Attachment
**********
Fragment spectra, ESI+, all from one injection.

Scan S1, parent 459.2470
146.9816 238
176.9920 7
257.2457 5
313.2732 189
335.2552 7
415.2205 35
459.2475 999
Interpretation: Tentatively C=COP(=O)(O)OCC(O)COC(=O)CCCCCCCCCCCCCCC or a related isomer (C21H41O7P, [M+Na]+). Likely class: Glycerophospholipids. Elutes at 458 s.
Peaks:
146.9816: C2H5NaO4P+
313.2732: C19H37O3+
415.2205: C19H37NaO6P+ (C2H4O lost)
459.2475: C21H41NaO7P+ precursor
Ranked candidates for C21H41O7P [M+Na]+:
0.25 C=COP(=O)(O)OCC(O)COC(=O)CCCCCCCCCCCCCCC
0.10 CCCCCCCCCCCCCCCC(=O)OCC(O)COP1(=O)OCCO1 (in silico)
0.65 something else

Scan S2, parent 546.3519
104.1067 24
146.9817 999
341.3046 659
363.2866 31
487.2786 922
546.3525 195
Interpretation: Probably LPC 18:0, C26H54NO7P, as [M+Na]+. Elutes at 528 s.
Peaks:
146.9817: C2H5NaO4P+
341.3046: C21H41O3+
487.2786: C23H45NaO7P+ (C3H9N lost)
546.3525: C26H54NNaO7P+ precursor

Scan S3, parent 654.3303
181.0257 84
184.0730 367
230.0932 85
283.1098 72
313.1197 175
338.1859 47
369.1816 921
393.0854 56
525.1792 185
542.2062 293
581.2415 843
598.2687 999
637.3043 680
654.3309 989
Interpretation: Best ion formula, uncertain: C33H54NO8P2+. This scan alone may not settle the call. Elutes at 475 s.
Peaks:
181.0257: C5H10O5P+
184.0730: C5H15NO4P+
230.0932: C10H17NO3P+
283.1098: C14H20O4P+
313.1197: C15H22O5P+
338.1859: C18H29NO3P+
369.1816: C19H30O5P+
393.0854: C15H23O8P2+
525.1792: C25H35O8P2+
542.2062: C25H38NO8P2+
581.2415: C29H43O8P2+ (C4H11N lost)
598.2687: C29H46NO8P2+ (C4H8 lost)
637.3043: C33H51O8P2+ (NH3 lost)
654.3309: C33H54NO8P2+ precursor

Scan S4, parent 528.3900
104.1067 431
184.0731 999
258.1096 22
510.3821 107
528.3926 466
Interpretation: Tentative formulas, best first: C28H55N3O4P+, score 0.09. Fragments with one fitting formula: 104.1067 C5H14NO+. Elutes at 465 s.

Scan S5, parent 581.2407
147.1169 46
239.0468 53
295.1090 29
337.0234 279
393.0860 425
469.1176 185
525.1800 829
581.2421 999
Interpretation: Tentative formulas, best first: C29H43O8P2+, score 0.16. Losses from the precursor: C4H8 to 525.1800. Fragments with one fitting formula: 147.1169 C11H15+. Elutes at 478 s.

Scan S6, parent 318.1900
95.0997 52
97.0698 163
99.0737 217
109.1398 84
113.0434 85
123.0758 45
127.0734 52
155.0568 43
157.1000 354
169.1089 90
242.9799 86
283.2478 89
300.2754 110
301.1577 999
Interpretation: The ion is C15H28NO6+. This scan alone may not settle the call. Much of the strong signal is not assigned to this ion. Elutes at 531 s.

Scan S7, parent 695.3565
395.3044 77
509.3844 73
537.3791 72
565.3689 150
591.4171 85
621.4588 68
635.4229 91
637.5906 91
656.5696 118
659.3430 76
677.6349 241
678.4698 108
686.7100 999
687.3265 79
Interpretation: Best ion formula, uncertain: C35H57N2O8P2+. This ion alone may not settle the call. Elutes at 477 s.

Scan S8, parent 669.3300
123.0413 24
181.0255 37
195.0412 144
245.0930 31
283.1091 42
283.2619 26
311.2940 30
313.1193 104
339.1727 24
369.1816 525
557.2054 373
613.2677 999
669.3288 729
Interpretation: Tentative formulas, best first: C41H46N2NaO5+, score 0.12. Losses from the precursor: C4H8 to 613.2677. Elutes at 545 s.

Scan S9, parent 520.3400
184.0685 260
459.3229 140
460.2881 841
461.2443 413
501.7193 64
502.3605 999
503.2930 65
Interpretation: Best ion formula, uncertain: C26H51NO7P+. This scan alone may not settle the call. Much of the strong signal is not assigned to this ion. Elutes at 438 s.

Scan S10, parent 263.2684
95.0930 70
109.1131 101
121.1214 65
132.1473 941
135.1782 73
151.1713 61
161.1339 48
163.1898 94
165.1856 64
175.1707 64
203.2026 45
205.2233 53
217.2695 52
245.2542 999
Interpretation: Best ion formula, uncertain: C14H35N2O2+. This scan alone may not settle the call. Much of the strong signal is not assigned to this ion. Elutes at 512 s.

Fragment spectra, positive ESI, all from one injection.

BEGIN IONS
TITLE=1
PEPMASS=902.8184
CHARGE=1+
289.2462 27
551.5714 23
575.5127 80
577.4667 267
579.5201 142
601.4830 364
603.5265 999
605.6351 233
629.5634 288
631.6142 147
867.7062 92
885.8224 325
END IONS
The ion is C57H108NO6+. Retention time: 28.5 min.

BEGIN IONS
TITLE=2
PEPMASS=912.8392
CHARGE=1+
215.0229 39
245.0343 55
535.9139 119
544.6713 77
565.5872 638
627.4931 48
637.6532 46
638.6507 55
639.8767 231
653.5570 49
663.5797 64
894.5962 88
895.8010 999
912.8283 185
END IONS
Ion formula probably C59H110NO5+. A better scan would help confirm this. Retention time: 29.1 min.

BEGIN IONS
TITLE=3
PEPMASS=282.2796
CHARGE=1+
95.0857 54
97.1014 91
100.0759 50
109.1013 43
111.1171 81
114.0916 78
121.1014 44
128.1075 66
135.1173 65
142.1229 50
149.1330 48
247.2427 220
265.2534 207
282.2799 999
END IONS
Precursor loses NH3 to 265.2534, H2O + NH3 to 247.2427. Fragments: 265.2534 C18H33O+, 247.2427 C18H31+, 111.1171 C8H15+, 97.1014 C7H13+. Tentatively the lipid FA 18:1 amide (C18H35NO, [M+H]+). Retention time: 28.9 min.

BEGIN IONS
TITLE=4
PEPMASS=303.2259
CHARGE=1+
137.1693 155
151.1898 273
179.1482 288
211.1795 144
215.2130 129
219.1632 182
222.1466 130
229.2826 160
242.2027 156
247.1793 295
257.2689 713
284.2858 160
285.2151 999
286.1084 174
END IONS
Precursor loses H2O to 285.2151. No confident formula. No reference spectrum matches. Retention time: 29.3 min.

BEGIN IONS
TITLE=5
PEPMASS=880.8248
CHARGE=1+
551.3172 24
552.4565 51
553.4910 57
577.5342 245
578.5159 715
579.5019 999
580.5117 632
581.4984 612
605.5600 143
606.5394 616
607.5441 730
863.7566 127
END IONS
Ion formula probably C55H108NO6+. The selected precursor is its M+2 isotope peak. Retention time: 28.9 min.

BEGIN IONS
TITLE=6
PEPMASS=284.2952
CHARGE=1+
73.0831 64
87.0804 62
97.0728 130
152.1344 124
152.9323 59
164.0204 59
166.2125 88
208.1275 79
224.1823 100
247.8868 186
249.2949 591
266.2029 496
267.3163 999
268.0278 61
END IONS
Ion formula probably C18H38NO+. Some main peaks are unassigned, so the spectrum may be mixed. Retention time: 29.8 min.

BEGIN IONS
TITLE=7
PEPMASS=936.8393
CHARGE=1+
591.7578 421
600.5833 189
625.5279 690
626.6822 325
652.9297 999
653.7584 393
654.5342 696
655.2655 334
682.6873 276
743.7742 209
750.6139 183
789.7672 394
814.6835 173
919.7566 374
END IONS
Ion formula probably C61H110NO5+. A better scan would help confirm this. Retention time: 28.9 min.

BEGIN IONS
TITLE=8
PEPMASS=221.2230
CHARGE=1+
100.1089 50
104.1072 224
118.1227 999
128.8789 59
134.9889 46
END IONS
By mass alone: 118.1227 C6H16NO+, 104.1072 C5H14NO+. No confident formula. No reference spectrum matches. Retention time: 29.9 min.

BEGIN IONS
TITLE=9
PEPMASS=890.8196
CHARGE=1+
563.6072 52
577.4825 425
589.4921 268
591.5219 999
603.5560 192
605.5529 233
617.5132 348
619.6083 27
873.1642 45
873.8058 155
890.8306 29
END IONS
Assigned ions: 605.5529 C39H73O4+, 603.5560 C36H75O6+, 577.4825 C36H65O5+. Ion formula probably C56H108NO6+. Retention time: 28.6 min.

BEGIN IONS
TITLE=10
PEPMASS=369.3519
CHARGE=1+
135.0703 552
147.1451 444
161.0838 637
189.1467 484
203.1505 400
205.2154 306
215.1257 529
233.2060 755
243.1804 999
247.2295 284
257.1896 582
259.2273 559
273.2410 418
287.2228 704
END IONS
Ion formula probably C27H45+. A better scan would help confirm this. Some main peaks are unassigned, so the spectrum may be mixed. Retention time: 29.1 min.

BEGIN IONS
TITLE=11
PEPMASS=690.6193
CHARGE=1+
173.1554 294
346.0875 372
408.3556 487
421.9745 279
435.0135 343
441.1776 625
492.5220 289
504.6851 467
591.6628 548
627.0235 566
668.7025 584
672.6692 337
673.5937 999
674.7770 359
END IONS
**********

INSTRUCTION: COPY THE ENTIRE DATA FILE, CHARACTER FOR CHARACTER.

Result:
Fragment spectra, ESI+, all from one injection.

Scan S1, parent 459.2470
146.9816 238
176.9920 7
257.2457 5
313.2732 189
335.2552 7
415.2205 35
459.2475 999
Interpretation: Tentatively C=COP(=O)(O)OCC(O)COC(=O)CCCCCCCCCCCCCCC or a related isomer (C21H41O7P, [M+Na]+). Likely class: Glycerophospholipids. Elutes at 458 s.
Peaks:
146.9816: C2H5NaO4P+
313.2732: C19H37O3+
415.2205: C19H37NaO6P+ (C2H4O lost)
459.2475: C21H41NaO7P+ precursor
Ranked candidates for C21H41O7P [M+Na]+:
0.25 C=COP(=O)(O)OCC(O)COC(=O)CCCCCCCCCCCCCCC
0.10 CCCCCCCCCCCCCCCC(=O)OCC(O)COP1(=O)OCCO1 (in silico)
0.65 something else

Scan S2, parent 546.3519
104.1067 24
146.9817 999
341.3046 659
363.2866 31
487.2786 922
546.3525 195
Interpretation: Probably LPC 18:0, C26H54NO7P, as [M+Na]+. Elutes at 528 s.
Peaks:
146.9817: C2H5NaO4P+
341.3046: C21H41O3+
487.2786: C23H45NaO7P+ (C3H9N lost)
546.3525: C26H54NNaO7P+ precursor

Scan S3, parent 654.3303
181.0257 84
184.0730 367
230.0932 85
283.1098 72
313.1197 175
338.1859 47
369.1816 921
393.0854 56
525.1792 185
542.2062 293
581.2415 843
598.2687 999
637.3043 680
654.3309 989
Interpretation: Best ion formula, uncertain: C33H54NO8P2+. This scan alone may not settle the call. Elutes at 475 s.
Peaks:
181.0257: C5H10O5P+
184.0730: C5H15NO4P+
230.0932: C10H17NO3P+
283.1098: C14H20O4P+
313.1197: C15H22O5P+
338.1859: C18H29NO3P+
369.1816: C19H30O5P+
393.0854: C15H23O8P2+
525.1792: C25H35O8P2+
542.2062: C25H38NO8P2+
581.2415: C29H43O8P2+ (C4H11N lost)
598.2687: C29H46NO8P2+ (C4H8 lost)
637.3043: C33H51O8P2+ (NH3 lost)
654.3309: C33H54NO8P2+ precursor

Scan S4, parent 528.3900
104.1067 431
184.0731 999
258.1096 22
510.3821 107
528.3926 466
Interpretation: Tentative formulas, best first: C28H55N3O4P+, score 0.09. Fragments with one fitting formula: 104.1067 C5H14NO+. Elutes at 465 s.

Scan S5, parent 581.2407
147.1169 46
239.0468 53
295.1090 29
337.0234 279
393.0860 425
469.1176 185
525.1800 829
581.2421 999
Interpretation: Tentative formulas, best first: C29H43O8P2+, score 0.16. Losses from the precursor: C4H8 to 525.1800. Fragments with one fitting formula: 147.1169 C11H15+. Elutes at 478 s.

Scan S6, parent 318.1900
95.0997 52
97.0698 163
99.0737 217
109.1398 84
113.0434 85
123.0758 45
127.0734 52
155.0568 43
157.1000 354
169.1089 90
242.9799 86
283.2478 89
300.2754 110
301.1577 999
Interpretation: The ion is C15H28NO6+. This scan alone may not settle the call. Much of the strong signal is not assigned to this ion. Elutes at 531 s.

Scan S7, parent 695.3565
395.3044 77
509.3844 73
537.3791 72
565.3689 150
591.4171 85
621.4588 68
635.4229 91
637.5906 91
656.5696 118
659.3430 76
677.6349 241
678.4698 108
686.7100 999
687.3265 79
Interpretation: Best ion formula, uncertain: C35H57N2O8P2+. This ion alone may not settle the call. Elutes at 477 s.

Scan S8, parent 669.3300
123.0413 24
181.0255 37
195.0412 144
245.0930 31
283.1091 42
283.2619 26
311.2940 30
313.1193 104
339.1727 24
369.1816 525
557.2054 373
613.2677 999
669.3288 729
Interpretation: Tentative formulas, best first: C41H46N2NaO5+, score 0.12. Losses from the precursor: C4H8 to 613.2677. Elutes at 545 s.

Scan S9, parent 520.3400
184.0685 260
459.3229 140
460.2881 841
461.2443 413
501.7193 64
502.3605 999
503.2930 65
Interpretation: Best ion formula, uncertain: C26H51NO7P+. This scan alone may not settle the call. Much of the strong signal is not assigned to this ion. Elutes at 438 s.

Scan S10, parent 263.2684
95.0930 70
109.1131 101
121.1214 65
132.1473 941
135.1782 73
151.1713 61
161.1339 48
163.1898 94
165.1856 64
175.1707 64
203.2026 45
205.2233 53
217.2695 52
245.2542 999
Interpretation: Best ion formula, uncertain: C14H35N2O2+. This scan alone may not settle the call. Much of the strong signal is not assigned to this ion. Elutes at 512 s.

Fragment spectra, positive ESI, all from one injection.

BEGIN IONS
TITLE=1
PEPMASS=902.8184
CHARGE=1+
289.2462 27
551.5714 23
575.5127 80
577.4667 267
579.5201 142
601.4830 364
603.5265 999
605.6351 233
629.5634 288
631.6142 147
867.7062 92
885.8224 325
END IONS
The ion is C57H108NO6+. Retention time: 28.5 min.

BEGIN IONS
TITLE=2
PEPMASS=912.8392
CHARGE=1+
215.0229 39
245.0343 55
535.9139 119
544.6713 77
565.5872 638
627.4931 48
637.6532 46
638.6507 55
639.8767 231
653.5570 49
663.5797 64
894.5962 88
895.8010 999
912.8283 185
END IONS
Ion formula probably C59H110NO5+. A better scan would help confirm this. Retention time: 29.1 min.

BEGIN IONS
TITLE=3
PEPMASS=282.2796
CHARGE=1+
95.0857 54
97.1014 91
100.0759 50
109.1013 43
111.1171 81
114.0916 78
121.1014 44
128.1075 66
135.1173 65
142.1229 50
149.1330 48
247.2427 220
265.2534 207
282.2799 999
END IONS
Precursor loses NH3 to 265.2534, H2O + NH3 to 247.2427. Fragments: 265.2534 C18H33O+, 247.2427 C18H31+, 111.1171 C8H15+, 97.1014 C7H13+. Tentatively the lipid FA 18:1 amide (C18H35NO, [M+H]+). Retention time: 28.9 min.

BEGIN IONS
TITLE=4
PEPMASS=303.2259
CHARGE=1+
137.1693 155
151.1898 273
179.1482 288
211.1795 144
215.2130 129
219.1632 182
222.1466 130
229.2826 160
242.2027 156
247.1793 295
257.2689 713
284.2858 160
285.2151 999
286.1084 174
END IONS
Precursor loses H2O to 285.2151. No confident formula. No reference spectrum matches. Retention time: 29.3 min.

BEGIN IONS
TITLE=5
PEPMASS=880.8248
CHARGE=1+
551.3172 24
552.4565 51
553.4910 57
577.5342 245
578.5159 715
579.5019 999
580.5117 632
581.4984 612
605.5600 143
606.5394 616
607.5441 730
863.7566 127
END IONS
Ion formula probably C55H108NO6+. The selected precursor is its M+2 isotope peak. Retention time: 28.9 min.

BEGIN IONS
TITLE=6
PEPMASS=284.2952
CHARGE=1+
73.0831 64
87.0804 62
97.0728 130
152.1344 124
152.9323 59
164.0204 59
166.2125 88
208.1275 79
224.1823 100
247.8868 186
249.2949 591
266.2029 496
267.3163 999
268.0278 61
END IONS
Ion formula probably C18H38NO+. Some main peaks are unassigned, so the spectrum may be mixed. Retention time: 29.8 min.

BEGIN IONS
TITLE=7
PEPMASS=936.8393
CHARGE=1+
591.7578 421
600.5833 189
625.5279 690
626.6822 325
652.9297 999
653.7584 393
654.5342 696
655.2655 334
682.6873 276
743.7742 209
750.6139 183
789.7672 394
814.6835 173
919.7566 374
END IONS
Ion formula probably C61H110NO5+. A better scan would help confirm this. Retention time: 28.9 min.

BEGIN IONS
TITLE=8
PEPMASS=221.2230
CHARGE=1+
100.1089 50
104.1072 224
118.1227 999
128.8789 59
134.9889 46
END IONS
By mass alone: 118.1227 C6H16NO+, 104.1072 C5H14NO+. No confident formula. No reference spectrum matches. Retention time: 29.9 min.

BEGIN IONS
TITLE=9
PEPMASS=890.8196
CHARGE=1+
563.6072 52
577.4825 425
589.4921 268
591.5219 999
603.5560 192
605.5529 233
617.5132 348
619.6083 27
873.1642 45
873.8058 155
890.8306 29
END IONS
Assigned ions: 605.5529 C39H73O4+, 603.5560 C36H75O6+, 577.4825 C36H65O5+. Ion formula probably C56H108NO6+. Retention time: 28.6 min.

BEGIN IONS
TITLE=10
PEPMASS=369.3519
CHARGE=1+
135.0703 552
147.1451 444
161.0838 637
189.1467 484
203.1505 400
205.2154 306
215.1257 529
233.2060 755
243.1804 999
247.2295 284
257.1896 582
259.2273 559
273.2410 418
287.2228 704
END IONS
Ion formula probably C27H45+. A better scan would help confirm this. Some main peaks are unassigned, so the spectrum may be mixed. Retention time: 29.1 min.

BEGIN IONS
TITLE=11
PEPMASS=690.6193
CHARGE=1+
173.1554 294
346.0875 372
408.3556 487
421.9745 279
435.0135 343
441.1776 625
492.5220 289
504.6851 467
591.6628 548
627.0235 566
668.7025 584
672.6692 337
673.5937 999
674.7770 359
END IONS